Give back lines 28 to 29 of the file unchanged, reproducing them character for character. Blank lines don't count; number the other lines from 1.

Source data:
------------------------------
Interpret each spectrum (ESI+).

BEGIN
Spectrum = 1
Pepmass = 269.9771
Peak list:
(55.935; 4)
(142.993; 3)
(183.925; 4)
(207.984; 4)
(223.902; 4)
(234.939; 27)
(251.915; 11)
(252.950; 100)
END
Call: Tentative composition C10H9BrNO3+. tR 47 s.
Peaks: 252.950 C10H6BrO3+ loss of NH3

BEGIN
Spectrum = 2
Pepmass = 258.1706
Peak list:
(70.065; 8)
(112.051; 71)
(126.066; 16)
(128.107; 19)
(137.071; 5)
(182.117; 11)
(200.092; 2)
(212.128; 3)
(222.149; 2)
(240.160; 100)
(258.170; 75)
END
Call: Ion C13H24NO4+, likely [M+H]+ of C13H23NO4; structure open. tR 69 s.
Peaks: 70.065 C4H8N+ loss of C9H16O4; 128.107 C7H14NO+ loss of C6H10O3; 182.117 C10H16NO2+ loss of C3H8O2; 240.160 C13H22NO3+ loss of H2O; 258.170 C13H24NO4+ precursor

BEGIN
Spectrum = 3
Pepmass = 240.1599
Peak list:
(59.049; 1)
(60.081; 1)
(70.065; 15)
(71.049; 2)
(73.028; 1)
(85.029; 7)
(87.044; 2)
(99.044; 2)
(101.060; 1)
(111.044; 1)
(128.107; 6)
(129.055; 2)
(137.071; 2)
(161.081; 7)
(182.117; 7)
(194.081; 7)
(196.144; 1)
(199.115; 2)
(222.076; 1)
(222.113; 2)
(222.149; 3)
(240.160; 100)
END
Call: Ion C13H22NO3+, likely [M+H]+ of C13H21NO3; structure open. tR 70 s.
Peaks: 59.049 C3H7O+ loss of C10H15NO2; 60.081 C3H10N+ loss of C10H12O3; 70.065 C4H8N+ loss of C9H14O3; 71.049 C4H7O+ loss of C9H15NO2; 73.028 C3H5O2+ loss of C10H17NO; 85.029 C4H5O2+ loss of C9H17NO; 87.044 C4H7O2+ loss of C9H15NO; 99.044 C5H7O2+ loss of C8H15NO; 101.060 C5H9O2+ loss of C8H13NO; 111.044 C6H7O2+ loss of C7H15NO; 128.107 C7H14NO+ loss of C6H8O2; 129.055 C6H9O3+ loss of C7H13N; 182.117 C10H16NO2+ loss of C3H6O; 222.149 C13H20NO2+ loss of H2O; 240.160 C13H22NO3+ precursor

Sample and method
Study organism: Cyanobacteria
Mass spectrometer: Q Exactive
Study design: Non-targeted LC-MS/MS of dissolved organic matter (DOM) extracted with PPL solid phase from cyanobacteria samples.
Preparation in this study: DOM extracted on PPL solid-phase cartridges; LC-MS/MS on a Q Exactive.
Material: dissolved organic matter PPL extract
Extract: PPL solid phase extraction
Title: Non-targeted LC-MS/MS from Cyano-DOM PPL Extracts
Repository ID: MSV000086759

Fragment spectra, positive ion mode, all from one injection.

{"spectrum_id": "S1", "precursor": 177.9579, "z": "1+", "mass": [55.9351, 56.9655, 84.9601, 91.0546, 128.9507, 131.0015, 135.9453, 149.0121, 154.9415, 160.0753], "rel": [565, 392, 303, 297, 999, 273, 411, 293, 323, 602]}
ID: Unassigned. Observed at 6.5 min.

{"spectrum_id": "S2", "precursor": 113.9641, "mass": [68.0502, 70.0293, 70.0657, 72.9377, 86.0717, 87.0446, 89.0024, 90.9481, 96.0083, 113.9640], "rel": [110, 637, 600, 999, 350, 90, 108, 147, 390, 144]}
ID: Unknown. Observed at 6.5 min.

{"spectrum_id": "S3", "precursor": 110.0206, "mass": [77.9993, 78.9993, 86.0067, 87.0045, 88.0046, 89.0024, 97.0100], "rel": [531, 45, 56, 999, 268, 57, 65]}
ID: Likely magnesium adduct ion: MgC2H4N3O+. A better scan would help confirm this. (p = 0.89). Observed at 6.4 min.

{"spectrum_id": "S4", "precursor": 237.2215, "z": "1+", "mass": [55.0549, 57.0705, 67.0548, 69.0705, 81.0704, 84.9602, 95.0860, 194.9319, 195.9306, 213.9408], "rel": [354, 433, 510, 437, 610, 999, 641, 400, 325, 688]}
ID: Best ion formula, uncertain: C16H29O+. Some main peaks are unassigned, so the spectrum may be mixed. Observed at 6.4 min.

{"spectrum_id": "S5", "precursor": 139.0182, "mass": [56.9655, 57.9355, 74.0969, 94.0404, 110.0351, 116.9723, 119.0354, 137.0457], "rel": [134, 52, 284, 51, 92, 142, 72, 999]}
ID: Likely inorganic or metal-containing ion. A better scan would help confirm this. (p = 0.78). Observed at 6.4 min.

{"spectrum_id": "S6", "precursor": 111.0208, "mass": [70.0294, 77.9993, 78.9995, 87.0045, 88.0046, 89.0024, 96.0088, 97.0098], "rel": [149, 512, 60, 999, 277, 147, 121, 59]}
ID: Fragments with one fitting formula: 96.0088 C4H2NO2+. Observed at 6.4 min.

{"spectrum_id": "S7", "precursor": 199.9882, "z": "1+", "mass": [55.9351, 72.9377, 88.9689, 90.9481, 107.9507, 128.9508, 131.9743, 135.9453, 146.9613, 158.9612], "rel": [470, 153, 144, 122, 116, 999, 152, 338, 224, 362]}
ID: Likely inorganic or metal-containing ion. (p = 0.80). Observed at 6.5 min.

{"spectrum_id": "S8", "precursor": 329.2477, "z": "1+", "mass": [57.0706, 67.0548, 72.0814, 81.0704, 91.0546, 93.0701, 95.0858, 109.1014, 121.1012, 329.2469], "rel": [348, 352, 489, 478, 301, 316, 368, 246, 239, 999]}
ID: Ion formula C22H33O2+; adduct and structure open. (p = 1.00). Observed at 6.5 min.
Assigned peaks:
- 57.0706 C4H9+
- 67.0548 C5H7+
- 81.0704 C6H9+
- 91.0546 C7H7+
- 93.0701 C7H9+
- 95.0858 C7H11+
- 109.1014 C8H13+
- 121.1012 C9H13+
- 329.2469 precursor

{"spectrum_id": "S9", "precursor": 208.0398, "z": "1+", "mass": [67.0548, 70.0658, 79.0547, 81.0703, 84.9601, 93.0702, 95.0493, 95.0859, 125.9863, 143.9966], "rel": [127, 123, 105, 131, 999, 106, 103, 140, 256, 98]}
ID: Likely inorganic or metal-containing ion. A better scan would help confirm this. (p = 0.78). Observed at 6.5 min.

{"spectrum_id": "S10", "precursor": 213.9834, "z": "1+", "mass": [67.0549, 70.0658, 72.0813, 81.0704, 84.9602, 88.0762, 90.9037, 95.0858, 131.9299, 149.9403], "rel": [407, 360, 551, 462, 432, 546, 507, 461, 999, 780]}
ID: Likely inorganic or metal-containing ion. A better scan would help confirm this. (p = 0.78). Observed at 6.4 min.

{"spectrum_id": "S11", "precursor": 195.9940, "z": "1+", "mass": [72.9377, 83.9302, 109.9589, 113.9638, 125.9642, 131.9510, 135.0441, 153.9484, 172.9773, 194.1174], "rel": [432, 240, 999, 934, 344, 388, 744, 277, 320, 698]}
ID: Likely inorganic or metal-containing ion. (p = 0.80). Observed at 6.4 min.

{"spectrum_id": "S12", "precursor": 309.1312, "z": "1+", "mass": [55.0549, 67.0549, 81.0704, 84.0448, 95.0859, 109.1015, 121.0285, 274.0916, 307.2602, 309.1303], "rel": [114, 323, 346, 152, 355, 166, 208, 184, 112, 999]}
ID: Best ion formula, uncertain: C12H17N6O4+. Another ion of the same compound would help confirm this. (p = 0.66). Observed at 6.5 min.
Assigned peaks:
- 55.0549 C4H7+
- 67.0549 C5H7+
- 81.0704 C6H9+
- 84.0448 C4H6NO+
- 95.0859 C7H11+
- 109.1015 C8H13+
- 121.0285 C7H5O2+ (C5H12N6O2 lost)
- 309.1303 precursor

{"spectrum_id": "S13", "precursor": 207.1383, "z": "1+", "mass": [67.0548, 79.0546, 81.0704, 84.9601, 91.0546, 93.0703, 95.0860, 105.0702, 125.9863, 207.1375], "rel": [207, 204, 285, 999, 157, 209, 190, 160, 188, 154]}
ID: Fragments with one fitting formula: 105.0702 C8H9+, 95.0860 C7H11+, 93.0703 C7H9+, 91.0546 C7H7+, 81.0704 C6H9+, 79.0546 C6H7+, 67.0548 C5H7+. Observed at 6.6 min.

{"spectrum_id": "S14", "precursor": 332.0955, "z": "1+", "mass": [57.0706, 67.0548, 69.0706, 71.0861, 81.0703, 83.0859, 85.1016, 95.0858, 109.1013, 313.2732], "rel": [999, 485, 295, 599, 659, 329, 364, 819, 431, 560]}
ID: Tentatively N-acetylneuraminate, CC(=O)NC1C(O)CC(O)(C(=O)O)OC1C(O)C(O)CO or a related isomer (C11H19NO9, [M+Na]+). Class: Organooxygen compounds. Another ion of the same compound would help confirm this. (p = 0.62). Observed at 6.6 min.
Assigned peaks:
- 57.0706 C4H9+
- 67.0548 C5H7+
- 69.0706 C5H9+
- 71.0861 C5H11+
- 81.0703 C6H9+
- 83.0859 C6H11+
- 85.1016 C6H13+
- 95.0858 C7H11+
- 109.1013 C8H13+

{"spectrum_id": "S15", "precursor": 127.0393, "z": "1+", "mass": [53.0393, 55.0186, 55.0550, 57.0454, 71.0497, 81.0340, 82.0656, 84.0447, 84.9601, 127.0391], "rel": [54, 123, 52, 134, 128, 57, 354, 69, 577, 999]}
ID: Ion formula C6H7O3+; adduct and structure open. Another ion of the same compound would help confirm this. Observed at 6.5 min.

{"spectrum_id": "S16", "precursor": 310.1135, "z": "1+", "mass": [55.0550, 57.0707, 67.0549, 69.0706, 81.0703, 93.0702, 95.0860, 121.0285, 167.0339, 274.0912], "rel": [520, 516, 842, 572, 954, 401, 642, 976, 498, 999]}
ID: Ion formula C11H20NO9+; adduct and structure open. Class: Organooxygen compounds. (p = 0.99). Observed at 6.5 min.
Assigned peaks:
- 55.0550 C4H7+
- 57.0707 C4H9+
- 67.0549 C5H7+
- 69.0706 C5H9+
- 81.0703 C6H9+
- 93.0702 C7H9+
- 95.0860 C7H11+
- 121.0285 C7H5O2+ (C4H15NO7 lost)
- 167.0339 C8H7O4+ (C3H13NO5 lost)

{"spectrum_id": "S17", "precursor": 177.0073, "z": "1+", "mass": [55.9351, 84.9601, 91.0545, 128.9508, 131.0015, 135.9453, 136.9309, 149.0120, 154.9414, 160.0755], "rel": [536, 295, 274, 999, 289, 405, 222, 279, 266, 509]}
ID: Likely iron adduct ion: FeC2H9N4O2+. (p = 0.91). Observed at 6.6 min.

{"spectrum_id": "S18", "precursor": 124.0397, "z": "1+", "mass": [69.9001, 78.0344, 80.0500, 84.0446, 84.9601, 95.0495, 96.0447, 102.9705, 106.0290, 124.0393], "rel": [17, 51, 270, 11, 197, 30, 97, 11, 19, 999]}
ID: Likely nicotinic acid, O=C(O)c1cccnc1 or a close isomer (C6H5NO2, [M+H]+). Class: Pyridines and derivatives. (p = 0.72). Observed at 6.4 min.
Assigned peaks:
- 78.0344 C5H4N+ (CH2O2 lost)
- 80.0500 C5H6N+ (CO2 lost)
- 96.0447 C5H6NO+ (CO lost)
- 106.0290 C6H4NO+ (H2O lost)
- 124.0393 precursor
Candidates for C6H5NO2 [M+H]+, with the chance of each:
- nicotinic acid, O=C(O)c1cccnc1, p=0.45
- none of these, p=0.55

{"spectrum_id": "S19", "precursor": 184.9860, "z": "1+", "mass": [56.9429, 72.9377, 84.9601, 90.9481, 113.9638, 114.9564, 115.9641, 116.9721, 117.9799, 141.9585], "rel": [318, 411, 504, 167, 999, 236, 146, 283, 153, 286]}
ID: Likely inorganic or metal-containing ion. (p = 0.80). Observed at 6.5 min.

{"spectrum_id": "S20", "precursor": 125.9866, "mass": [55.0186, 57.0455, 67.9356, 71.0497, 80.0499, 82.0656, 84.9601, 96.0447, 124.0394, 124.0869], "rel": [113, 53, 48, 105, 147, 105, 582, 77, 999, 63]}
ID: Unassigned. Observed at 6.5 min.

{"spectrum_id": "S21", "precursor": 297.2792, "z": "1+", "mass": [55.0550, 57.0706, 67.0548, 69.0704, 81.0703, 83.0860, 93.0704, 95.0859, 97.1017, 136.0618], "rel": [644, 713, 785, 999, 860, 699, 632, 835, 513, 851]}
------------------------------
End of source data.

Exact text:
(212.128; 3)
(222.149; 2)